Your Political Position is no Excuse for Antisemitism

Karli Applestein, Opinion Editor

Over the past few months, I have witnessed several antisemitic behaviors. Many are using COVID-19 to prompt their actions, and it has taken a huge toll on my life as a Jewish person. 

The Holocaust was a genocide, and a global pandemic is not the same thing. A picture went viral on the internet of a group of people equating those who are not vaccinated with those forced to war Jewish Star pins, replicating the ones Jews were forced to wear during the Holocaust. The individuals in the photo put the word, “unvaccinated” on the star. So many things about this hurt, but the thing that stands out to me most is the fact that people took our symbol, The Star of David, and used it to defend themselves from choosing to not do something, that is killing thousands. The stars were used as a form of identification during the Holocaust, and to put a negative label on Jewish people. Replicating that now is soul-swallowing, and almost makes me think that those individuals see the Holocaust as a joke.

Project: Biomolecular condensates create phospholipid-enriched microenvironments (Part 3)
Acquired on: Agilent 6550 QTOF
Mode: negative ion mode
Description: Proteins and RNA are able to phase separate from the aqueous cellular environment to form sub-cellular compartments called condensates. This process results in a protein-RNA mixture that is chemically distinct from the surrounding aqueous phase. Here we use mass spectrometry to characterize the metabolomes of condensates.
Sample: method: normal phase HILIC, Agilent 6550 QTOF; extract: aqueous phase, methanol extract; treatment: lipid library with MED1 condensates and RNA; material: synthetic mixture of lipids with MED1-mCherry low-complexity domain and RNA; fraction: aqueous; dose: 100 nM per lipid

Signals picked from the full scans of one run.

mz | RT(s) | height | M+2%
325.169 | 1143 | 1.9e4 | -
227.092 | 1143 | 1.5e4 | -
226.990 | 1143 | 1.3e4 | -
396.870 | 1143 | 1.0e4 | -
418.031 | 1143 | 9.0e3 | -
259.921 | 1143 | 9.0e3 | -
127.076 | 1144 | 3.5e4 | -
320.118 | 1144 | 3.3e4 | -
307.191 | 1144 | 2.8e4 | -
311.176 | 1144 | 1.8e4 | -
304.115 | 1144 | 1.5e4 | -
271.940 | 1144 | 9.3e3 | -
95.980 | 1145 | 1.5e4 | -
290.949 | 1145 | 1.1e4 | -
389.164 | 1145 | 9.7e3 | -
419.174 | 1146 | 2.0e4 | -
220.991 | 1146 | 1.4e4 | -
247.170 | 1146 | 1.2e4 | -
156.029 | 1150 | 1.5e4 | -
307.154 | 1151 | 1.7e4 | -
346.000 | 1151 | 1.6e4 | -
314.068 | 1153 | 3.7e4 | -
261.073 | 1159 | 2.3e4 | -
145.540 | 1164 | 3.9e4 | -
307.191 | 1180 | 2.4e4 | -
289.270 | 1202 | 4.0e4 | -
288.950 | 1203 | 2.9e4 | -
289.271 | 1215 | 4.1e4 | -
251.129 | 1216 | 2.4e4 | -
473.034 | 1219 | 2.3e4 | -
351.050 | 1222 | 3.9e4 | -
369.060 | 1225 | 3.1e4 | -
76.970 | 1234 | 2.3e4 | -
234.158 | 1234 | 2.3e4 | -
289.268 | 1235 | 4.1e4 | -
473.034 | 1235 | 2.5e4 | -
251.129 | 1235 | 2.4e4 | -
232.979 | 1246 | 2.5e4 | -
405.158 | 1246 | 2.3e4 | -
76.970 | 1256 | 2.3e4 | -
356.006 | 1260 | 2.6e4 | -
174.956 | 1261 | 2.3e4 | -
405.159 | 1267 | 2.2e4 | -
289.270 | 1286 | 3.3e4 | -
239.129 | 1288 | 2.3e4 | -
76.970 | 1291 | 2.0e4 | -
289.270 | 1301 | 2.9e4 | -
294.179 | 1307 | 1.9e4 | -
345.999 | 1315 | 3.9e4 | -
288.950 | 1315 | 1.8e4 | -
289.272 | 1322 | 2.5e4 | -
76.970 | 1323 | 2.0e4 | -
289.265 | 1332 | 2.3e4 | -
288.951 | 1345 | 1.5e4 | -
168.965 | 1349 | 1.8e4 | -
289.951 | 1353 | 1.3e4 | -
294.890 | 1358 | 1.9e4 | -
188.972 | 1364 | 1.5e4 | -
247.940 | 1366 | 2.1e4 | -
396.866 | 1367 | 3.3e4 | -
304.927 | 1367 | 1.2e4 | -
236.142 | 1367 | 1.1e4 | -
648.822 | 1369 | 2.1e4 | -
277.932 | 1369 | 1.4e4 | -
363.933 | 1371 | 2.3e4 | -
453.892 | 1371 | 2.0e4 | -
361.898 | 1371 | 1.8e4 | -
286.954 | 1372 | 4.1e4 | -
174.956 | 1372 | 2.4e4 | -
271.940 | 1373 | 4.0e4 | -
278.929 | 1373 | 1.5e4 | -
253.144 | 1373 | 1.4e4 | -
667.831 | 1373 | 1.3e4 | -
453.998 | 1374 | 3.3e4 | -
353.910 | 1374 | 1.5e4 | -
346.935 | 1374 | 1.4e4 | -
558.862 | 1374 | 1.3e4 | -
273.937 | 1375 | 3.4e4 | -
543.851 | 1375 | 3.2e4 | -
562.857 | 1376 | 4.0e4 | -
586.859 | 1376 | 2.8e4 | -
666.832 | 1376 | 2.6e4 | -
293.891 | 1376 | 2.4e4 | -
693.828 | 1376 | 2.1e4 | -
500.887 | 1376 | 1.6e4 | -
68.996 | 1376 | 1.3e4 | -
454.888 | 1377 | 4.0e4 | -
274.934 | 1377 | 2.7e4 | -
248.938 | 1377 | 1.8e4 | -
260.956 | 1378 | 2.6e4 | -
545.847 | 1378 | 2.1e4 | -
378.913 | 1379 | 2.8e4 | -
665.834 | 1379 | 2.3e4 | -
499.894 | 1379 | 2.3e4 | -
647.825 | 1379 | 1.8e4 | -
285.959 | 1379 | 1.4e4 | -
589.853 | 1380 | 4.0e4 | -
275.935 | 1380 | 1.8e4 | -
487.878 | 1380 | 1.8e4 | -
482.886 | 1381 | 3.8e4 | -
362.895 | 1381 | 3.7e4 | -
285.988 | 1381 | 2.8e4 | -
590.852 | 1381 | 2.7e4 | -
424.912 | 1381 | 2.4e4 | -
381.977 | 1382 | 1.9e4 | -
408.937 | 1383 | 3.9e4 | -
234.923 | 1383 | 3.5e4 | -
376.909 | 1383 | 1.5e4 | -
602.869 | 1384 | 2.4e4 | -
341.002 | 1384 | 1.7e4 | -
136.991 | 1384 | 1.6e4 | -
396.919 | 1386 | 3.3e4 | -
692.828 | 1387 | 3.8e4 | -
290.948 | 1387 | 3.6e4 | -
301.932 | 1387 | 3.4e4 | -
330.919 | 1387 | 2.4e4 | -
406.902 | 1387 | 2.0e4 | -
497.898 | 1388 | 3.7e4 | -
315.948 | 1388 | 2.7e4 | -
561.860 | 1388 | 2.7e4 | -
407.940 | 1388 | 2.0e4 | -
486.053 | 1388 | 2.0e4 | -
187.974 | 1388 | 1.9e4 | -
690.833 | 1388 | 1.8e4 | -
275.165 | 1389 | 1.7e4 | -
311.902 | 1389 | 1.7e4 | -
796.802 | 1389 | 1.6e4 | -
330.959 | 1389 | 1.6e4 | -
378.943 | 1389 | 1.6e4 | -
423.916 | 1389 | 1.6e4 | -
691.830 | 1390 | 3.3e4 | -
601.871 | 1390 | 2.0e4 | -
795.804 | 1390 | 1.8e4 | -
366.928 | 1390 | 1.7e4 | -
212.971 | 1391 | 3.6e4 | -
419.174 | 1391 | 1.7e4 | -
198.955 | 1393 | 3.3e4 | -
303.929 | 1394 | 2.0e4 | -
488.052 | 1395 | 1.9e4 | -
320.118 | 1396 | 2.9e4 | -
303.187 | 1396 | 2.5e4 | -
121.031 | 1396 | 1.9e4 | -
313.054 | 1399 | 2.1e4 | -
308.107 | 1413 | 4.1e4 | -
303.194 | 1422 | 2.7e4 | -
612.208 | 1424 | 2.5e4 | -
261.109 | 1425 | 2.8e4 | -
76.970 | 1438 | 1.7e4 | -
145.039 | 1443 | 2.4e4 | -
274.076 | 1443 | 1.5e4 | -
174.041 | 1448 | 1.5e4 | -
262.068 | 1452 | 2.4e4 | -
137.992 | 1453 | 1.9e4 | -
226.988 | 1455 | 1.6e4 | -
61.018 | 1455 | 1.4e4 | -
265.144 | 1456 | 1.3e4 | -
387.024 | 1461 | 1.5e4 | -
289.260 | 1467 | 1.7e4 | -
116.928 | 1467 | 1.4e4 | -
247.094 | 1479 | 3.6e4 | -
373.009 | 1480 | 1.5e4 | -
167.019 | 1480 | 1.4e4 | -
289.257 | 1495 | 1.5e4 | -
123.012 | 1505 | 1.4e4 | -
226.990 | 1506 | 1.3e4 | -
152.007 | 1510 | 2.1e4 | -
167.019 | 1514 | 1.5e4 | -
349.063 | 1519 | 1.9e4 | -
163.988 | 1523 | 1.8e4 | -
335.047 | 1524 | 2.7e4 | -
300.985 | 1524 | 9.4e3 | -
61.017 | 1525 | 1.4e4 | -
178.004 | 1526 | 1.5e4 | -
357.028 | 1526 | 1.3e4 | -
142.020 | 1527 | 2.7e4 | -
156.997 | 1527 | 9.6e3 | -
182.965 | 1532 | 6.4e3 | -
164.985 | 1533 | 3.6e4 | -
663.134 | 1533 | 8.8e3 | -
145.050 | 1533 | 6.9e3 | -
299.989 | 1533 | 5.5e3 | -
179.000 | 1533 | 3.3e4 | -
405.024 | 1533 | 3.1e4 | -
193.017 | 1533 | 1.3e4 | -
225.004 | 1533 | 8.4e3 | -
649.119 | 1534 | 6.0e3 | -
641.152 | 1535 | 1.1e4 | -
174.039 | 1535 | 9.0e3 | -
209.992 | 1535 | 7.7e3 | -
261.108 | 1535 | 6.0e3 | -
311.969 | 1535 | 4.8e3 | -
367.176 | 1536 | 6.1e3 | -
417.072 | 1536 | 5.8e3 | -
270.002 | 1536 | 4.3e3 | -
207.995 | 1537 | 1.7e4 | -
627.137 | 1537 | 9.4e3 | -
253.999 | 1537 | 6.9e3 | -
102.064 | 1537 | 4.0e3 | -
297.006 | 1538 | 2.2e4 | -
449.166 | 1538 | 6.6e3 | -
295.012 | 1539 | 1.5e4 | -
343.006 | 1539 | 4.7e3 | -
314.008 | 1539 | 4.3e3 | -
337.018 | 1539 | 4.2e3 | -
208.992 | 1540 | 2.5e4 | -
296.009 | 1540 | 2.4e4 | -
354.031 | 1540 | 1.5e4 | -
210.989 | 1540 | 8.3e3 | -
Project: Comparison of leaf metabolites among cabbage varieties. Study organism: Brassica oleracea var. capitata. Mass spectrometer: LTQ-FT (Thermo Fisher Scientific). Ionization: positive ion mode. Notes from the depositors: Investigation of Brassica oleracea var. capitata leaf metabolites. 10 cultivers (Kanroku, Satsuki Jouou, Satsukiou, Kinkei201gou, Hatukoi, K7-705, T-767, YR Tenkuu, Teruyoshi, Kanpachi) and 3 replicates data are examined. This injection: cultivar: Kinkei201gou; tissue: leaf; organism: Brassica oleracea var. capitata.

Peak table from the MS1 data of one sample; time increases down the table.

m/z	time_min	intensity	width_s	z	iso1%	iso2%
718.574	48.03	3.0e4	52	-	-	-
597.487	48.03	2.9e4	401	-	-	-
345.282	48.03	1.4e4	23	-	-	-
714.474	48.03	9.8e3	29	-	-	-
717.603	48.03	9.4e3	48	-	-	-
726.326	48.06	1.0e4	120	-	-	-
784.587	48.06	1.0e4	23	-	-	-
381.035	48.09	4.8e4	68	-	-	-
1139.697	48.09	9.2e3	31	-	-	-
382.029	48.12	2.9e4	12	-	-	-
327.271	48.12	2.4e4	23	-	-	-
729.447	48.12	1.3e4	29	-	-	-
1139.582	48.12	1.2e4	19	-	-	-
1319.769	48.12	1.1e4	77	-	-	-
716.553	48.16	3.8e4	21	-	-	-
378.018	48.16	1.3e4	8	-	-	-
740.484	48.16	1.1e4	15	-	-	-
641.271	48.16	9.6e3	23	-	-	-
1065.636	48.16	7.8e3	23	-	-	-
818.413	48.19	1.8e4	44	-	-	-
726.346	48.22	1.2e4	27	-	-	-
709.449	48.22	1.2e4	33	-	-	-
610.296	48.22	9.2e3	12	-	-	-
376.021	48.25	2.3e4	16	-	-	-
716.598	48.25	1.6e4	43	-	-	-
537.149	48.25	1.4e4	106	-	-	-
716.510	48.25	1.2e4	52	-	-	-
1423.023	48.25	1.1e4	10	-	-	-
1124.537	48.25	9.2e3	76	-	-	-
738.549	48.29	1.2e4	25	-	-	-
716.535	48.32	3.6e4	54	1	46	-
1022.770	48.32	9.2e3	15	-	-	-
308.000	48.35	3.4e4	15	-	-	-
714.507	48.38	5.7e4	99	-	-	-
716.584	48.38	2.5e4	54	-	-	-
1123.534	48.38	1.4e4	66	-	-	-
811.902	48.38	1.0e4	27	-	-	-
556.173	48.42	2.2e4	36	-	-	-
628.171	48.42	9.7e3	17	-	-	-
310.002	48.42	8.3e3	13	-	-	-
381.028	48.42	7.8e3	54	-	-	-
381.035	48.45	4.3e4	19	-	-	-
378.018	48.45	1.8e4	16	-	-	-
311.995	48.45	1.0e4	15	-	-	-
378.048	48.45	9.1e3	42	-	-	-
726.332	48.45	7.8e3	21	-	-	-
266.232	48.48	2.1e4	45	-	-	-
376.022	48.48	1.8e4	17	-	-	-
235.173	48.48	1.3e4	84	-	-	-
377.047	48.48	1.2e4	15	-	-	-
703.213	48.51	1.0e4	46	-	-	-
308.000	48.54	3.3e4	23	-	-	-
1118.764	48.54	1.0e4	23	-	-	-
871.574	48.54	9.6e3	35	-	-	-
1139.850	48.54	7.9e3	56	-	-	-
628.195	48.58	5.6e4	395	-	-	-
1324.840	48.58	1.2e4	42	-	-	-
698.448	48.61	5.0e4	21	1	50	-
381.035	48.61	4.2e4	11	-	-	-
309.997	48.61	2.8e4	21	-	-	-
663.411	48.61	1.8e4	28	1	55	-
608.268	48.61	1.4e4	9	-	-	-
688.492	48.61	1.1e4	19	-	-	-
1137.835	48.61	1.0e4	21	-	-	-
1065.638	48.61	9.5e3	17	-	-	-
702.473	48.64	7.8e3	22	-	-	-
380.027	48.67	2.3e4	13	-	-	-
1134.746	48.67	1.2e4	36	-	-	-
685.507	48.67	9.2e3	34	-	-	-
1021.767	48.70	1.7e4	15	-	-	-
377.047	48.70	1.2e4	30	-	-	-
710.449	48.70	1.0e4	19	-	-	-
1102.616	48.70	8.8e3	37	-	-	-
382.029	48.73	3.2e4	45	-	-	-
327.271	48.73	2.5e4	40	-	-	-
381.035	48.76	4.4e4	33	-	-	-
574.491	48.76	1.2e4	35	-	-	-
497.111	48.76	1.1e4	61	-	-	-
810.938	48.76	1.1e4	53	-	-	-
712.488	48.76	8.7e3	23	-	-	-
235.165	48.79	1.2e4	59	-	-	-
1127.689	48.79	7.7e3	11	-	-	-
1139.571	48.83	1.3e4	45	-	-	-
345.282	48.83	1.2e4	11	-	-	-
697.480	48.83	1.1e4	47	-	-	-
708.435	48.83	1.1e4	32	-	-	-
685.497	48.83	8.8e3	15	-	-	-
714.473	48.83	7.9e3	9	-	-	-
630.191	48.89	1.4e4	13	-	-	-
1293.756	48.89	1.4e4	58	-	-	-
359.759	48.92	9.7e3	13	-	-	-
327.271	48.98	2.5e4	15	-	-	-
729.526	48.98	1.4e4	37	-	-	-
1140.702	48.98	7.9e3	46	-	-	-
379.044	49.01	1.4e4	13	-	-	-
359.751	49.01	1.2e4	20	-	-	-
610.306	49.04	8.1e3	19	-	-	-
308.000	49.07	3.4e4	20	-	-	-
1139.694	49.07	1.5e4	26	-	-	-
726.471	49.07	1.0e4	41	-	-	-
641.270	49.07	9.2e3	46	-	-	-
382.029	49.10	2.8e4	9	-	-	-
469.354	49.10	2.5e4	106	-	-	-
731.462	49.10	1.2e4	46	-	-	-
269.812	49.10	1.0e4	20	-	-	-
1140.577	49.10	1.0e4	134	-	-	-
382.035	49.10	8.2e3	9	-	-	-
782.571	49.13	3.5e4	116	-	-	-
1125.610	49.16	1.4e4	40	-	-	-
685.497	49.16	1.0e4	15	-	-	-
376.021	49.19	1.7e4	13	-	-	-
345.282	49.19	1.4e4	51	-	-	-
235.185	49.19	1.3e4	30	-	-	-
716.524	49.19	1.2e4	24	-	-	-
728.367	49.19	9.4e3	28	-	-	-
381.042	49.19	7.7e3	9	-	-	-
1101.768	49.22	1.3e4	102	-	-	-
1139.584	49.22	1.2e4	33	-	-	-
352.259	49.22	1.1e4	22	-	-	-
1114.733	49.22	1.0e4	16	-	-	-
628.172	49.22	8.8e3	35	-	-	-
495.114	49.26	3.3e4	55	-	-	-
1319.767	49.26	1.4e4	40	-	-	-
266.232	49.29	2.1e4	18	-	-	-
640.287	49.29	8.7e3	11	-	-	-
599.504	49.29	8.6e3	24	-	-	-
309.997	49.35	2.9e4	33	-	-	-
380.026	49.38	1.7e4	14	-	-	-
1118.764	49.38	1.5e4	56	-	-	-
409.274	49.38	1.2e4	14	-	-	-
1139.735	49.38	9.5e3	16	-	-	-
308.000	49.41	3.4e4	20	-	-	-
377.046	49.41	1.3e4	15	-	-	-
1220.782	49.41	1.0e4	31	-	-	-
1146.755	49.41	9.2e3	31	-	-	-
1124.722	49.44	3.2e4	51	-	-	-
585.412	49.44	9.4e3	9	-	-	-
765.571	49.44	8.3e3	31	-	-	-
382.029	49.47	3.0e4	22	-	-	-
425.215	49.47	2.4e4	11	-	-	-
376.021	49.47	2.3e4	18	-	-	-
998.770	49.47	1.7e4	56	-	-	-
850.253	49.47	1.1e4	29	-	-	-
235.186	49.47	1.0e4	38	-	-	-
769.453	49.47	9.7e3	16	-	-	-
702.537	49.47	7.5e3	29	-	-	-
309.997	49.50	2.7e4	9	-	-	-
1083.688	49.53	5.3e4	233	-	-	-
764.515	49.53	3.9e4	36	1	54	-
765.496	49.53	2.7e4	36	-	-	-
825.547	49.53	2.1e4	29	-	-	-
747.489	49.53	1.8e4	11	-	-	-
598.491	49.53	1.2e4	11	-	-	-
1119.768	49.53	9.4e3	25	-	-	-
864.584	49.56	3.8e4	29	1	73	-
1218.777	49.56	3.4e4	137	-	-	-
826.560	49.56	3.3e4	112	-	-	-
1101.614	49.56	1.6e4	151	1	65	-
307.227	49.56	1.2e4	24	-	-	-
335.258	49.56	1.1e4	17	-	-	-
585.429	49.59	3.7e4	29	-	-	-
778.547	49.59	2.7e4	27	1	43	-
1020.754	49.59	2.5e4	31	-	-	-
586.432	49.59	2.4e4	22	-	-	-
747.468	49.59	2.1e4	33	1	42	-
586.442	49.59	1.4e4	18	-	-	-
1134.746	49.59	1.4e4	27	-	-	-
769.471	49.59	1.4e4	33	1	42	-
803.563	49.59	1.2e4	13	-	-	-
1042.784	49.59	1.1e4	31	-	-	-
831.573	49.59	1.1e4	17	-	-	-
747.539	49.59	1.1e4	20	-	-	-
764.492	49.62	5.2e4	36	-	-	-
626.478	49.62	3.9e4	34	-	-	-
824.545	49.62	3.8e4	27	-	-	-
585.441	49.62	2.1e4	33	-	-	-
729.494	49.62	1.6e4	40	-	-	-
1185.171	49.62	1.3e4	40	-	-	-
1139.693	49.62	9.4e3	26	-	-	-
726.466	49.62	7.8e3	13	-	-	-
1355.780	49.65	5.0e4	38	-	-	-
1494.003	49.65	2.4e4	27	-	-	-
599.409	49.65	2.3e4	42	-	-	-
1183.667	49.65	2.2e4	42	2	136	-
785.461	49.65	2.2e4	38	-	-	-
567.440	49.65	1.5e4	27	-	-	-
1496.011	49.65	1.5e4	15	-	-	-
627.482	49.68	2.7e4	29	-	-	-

Another issue that has come to surface is the harsh comparison of the mask mandate and protocol to the way the Nazi Party ruled over the Jews. When I first heard about this, my immediate reaction was confusion. Apparently, the trend of comparing masks mandates to Nazis is escalating worldwide. The Nazis were ordered by Hitler to kill as many Jews as they could, and mandatory mask-wearing is not deadly. In fact, it helps stop deaths as much as possible. Again, I view this perspective as people trying to downplay the Holocaust and failing to recognize the sadness and excruciating amount of deaths that were involved in it. This also signals to me that there is a huge piece of the story missing in a lot of people’s depictions of what happened. If people were continually getting educated on the subject, I believe that these situations could have been avoided. 

The most recent event that took place was the hostage situation at a synagogue in Colleyville, Texas. Congregants were held hostage in their local synagogue for 11 hours, and a terrorist was welcomed, in true Jewish spirit, into the shuul for tea. The victims were then trapped and worrying for their lives and praying for help to arrive. Pure kindness was taken advantage of, and the small grain of goodness in the world’s rice bowl was crushed. My heart is ripped in half. It sucks everything out of me to know that people who inhabit the mind of Adolf Hitler are still out there, running loose. While the suspect was captured, who knows how many alliances he may have. To live in fear of my identity is something I would never wish on anybody. 

Antisemitism is an illness, and people weaponizing it for their own political purposes can kill us.